Stories from those who knew them in Maryborough tell of Mr Pucknell’s fervent preaching. His sermon notes show a man who really studied the Word and then explicitly taught it. There were tapes made of his messages- one day I hope to hear them.

There’s so much more but space and time holds me back. I still have so many questions… Where and who are those people who heard about Christ and were discipled by the Pucknells? What remains of the Church they started in Sabah?

One thing I do know though – they lived the words of Romans 1:16, “For I am not ashamed of the gospel, for it is the power of God for salvation to everyone who believes, to the Jew first and also to the Greek.”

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About Alana Milson

Alana is a primary school teacher. She and her husband, David lived in Cairns for over 17 years but are now living in Cape York in a remote Aboriginal community. Alana enjoys teaching in many different capacities, reading missionary biographies and pursuing biblical womanhood.


  1. Lyn 24 November, 2010 at 10:02 pm - Reply

    Picture me digging through the cupboard in the rumpus room looking for old tapes!!!!!

  2. Janet McKinney 26 November, 2010 at 9:10 pm - Reply

    Unbelieveable photo – I think I can point to my mother for bringing that one to light. That is the front steps of our house

  3. Alana 26 November, 2010 at 9:48 pm - Reply

    Yes, Janet, that is the front steps of your house and yes, your mother gave me the photo.
    She’s been very helpful with finding Pucknell information for me.

  4. Gavin Petersen 12 December, 2010 at 6:25 am - Reply

    When I was a new believer Fred Pucknell often preached at Maryborough.
    My wife and I had the privilege of spending time with the Pucknells in their home. They told wonderful stories of their time in China and afterwards when they were expelled by the communists.
    It impressed us that they had decided to not have children so that they could better serve Christ.
    Once Mr Pucknell preached the same sermon two Sundays in a row (he was getting on) and in it told of his missionary call. His call impacted me. I left Maryborough in 1985 for Teacher’s College. My wife and I later responded to the missionary call and have served as missionaries in Brazil since 1994. The Pucknells were a part of that.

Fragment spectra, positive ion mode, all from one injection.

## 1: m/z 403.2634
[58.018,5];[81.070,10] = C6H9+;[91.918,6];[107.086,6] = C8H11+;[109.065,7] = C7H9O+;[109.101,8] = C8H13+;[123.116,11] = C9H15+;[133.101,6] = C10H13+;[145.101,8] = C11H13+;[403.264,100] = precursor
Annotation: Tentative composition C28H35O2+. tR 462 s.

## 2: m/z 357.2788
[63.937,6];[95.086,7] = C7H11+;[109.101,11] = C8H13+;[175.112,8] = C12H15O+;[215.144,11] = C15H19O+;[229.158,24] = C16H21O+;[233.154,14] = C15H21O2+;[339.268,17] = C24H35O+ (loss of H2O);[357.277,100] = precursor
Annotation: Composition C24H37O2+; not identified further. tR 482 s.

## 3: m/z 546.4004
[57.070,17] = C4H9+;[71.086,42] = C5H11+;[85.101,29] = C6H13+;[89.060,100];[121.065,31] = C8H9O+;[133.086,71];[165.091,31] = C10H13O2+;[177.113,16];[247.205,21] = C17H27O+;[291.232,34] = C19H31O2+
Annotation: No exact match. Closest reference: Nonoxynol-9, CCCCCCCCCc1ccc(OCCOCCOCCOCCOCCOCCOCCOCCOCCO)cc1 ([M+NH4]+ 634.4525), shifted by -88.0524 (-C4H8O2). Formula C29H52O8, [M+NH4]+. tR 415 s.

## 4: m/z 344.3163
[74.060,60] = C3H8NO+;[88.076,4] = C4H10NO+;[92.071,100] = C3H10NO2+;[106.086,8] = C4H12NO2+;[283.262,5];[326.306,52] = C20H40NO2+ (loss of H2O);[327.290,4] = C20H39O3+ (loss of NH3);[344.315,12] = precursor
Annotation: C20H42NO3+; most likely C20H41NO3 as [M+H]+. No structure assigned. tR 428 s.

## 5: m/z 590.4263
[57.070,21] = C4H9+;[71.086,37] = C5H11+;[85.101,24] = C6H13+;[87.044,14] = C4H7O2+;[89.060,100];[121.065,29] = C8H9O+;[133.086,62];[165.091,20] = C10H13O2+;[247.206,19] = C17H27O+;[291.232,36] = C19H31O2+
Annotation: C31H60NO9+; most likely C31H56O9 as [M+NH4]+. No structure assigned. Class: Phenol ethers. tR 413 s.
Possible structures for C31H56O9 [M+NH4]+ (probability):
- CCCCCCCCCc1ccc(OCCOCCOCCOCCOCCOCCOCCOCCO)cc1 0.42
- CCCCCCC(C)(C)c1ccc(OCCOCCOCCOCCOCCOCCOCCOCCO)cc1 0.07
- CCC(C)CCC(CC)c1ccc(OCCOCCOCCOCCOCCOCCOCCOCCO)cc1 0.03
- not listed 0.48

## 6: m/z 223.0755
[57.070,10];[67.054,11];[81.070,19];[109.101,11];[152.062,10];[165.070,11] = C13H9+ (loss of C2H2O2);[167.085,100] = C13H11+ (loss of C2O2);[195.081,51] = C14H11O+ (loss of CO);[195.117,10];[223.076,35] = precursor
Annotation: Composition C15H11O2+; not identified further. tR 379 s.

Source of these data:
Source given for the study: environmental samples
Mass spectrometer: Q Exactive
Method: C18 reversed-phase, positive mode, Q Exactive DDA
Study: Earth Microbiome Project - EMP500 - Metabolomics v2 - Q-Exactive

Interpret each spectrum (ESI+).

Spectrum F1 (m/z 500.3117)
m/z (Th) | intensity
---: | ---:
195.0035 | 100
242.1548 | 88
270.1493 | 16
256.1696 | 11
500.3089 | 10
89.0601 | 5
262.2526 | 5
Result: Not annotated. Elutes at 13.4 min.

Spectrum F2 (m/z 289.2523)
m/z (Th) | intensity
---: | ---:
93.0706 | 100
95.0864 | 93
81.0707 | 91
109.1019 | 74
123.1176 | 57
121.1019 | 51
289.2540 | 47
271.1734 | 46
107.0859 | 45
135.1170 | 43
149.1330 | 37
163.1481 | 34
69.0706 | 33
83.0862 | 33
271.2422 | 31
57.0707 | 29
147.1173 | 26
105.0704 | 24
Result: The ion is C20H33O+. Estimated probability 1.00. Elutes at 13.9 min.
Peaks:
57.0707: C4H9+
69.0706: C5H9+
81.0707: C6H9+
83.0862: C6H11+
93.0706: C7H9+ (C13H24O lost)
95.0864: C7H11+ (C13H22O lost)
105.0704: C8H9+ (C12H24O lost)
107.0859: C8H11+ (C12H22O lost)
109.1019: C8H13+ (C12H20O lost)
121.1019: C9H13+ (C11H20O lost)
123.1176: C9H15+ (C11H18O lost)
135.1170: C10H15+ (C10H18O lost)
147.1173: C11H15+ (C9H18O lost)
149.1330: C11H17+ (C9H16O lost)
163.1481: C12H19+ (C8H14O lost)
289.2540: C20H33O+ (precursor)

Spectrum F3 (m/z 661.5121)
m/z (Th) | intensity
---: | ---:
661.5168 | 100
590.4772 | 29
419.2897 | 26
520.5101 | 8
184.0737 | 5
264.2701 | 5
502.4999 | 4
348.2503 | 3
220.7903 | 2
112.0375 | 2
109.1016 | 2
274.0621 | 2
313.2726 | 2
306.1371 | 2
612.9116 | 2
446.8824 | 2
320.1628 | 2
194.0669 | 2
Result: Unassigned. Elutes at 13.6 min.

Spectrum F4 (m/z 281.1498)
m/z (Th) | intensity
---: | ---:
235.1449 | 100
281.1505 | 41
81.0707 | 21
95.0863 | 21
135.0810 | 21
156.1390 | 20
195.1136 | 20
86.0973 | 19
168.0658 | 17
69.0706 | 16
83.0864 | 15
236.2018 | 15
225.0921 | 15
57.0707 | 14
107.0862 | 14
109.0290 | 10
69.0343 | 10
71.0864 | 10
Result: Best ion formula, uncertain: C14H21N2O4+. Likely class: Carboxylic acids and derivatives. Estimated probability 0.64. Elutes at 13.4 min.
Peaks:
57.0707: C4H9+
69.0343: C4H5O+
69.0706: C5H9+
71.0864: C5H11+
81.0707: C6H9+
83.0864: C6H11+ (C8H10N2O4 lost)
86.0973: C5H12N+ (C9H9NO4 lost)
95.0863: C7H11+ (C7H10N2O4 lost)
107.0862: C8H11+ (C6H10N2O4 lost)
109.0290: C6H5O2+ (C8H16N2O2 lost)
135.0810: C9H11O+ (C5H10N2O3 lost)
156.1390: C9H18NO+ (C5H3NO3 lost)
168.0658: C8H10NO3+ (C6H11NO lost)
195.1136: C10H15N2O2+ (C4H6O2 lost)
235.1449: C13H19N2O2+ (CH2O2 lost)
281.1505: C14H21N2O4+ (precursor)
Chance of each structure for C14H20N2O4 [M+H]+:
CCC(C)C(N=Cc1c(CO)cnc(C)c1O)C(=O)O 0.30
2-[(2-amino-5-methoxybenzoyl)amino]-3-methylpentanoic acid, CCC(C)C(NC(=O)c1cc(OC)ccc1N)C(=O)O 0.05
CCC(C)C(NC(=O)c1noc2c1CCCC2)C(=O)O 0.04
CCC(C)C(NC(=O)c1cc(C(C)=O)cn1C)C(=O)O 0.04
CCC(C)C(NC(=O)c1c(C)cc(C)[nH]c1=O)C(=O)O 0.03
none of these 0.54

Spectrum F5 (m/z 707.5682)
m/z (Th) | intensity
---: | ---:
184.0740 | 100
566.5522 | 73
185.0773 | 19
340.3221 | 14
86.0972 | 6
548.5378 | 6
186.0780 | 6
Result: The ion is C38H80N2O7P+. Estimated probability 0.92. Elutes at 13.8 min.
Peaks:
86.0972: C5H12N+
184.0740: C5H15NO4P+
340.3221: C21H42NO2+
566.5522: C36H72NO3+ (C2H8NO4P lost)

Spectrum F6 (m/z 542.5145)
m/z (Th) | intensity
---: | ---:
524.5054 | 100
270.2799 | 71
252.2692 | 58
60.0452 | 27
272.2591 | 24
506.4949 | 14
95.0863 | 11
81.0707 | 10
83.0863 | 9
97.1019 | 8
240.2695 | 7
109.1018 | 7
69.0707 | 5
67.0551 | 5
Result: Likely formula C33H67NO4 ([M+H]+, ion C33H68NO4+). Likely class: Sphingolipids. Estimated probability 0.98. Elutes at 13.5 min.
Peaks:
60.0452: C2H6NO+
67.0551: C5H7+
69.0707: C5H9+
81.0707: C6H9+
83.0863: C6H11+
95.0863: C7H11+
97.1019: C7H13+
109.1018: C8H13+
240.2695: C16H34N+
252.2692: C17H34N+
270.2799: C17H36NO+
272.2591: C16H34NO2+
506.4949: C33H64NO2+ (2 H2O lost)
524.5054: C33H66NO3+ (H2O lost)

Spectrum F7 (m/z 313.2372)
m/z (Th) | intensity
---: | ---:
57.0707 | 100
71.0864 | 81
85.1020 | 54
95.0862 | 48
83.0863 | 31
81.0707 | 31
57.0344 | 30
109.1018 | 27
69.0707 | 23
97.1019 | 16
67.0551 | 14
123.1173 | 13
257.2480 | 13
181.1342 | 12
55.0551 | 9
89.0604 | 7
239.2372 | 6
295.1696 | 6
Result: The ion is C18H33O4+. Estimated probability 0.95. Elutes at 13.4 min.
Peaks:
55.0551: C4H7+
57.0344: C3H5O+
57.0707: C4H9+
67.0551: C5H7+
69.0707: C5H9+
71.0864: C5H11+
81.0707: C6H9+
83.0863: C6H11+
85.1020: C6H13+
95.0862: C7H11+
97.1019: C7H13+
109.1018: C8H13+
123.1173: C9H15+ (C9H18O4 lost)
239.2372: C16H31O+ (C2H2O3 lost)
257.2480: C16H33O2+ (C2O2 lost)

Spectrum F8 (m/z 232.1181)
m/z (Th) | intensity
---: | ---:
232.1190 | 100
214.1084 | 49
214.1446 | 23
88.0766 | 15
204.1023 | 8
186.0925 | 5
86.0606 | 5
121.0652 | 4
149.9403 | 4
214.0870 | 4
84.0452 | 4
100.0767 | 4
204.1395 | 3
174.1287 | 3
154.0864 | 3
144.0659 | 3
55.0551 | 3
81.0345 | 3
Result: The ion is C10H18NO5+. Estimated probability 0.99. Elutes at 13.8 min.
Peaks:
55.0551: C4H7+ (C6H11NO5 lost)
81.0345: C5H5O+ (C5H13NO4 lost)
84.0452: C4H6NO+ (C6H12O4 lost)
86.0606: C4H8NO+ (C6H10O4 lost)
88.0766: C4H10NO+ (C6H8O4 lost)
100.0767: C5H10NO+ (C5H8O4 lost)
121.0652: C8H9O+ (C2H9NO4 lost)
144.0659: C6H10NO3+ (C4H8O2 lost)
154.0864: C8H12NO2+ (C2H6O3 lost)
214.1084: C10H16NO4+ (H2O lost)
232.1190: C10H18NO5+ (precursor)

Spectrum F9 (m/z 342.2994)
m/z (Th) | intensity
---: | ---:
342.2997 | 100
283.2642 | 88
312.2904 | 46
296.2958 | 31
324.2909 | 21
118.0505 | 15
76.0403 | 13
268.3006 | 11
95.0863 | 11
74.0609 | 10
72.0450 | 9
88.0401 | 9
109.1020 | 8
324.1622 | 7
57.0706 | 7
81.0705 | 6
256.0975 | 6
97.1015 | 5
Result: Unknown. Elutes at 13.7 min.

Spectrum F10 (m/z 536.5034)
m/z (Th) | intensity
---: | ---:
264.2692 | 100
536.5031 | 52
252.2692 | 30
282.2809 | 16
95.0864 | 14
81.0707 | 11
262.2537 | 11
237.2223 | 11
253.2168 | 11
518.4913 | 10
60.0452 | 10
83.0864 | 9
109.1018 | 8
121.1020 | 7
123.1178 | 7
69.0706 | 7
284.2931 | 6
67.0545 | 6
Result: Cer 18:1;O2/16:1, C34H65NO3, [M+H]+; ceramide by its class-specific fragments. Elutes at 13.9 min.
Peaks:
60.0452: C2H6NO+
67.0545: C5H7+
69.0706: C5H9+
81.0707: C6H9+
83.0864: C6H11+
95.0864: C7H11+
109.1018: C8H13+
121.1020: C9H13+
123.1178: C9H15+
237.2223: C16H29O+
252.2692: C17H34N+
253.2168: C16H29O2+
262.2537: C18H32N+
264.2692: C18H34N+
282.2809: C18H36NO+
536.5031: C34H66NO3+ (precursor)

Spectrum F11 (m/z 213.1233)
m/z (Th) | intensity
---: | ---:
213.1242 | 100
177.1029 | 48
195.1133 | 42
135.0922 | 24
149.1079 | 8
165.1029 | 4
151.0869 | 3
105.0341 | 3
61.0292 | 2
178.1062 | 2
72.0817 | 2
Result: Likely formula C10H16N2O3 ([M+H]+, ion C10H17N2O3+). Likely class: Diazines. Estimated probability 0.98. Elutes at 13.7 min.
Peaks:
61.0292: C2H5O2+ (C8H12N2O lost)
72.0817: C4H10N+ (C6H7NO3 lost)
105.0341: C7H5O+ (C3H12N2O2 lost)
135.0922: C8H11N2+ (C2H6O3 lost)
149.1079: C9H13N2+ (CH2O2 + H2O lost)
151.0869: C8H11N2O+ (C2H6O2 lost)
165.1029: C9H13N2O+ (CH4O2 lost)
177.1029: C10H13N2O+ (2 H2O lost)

I’m not sure when Mrs Pucknell went to be with the Lord but I think I only knew her a short while. I knew Mr Pucknell longer. I remember especially that he simply radiated Christ. He was very passionate about the Lord.

  5. Rhonda Cox 5 January, 2011 at 8:42 pm - Reply

    Have you contacted Clive Connell for info? He was instrumental in getting the Pucks to retire in Mbro. They lived a very frugal life style in retirement, as well as on the mission field. I can give you connell’s email address if you don’t have it.

  6. Rhonda Cox 5 January, 2011 at 8:51 pm - Reply

    I see you have heard from Clive.

  7. Alana 28 July, 2011 at 8:29 pm - Reply

    Yes, I have received quite a bit of information from Clive Connell. Thanks.

  8. Jessica 28 December, 2011 at 1:08 pm - Reply

    Loved this Alana!

  9. Peter Cooper 30 January, 2012 at 10:13 am - Reply

    Between 1960 and 1966, I was a missionaries’ kid living in Jesselton, North Borneo – later Jesselton, Sabah, Malaysia. I used to go to the afternoon Sunday School at Tanjong Aru at the Pucknells’ home.

    I lived at Kapayan- a district a little to the south of Tanjong Aru, which was a little to the south of Jeselton town.

    Happy to fill in a boy’s memories of the gap to which you refer.

  10. Alana Milson 30 January, 2012 at 7:28 pm - Reply

    So exciting to hear from you. Could we talk further via email? You can reach me on alanaobbs@gmail.com.

  11. Franco Laviano 25 January, 2013 at 3:02 pm - Reply

    Hi Alana
    I got the great privilege of meeting Fred Pucknell when I first became as Christian in 1982. His wife had recently died. I was told by others that when they went around to read the Bible and pray for Mrs Pucknell, no sooner had they started reading from a passage, she would finish it. She greatly encouraged them!
    Fred attended the Maryborough Gospel Chapel. I used to sit next to him each Sunday. Three things that impressed me about him was his deep-seated joy, singing in harmony and reading the Scriptures (when preaching) with wonderful expression (not the lifeless monolog that many read in).
    On a trip to Europe I visited Fred’s brother Percy in Seven Oaks, Kent. He told me that on furlough, Fred would translate the Emmaus Bible Study notes/courses into Chinese. When I asked about G Campbell Morgan, a minister at Westminster Chapel London who had published many theological books of whom Fred was very fond, his brother said that when Morgan preached he got up a “pulpit sweat” from the fervency of preaching!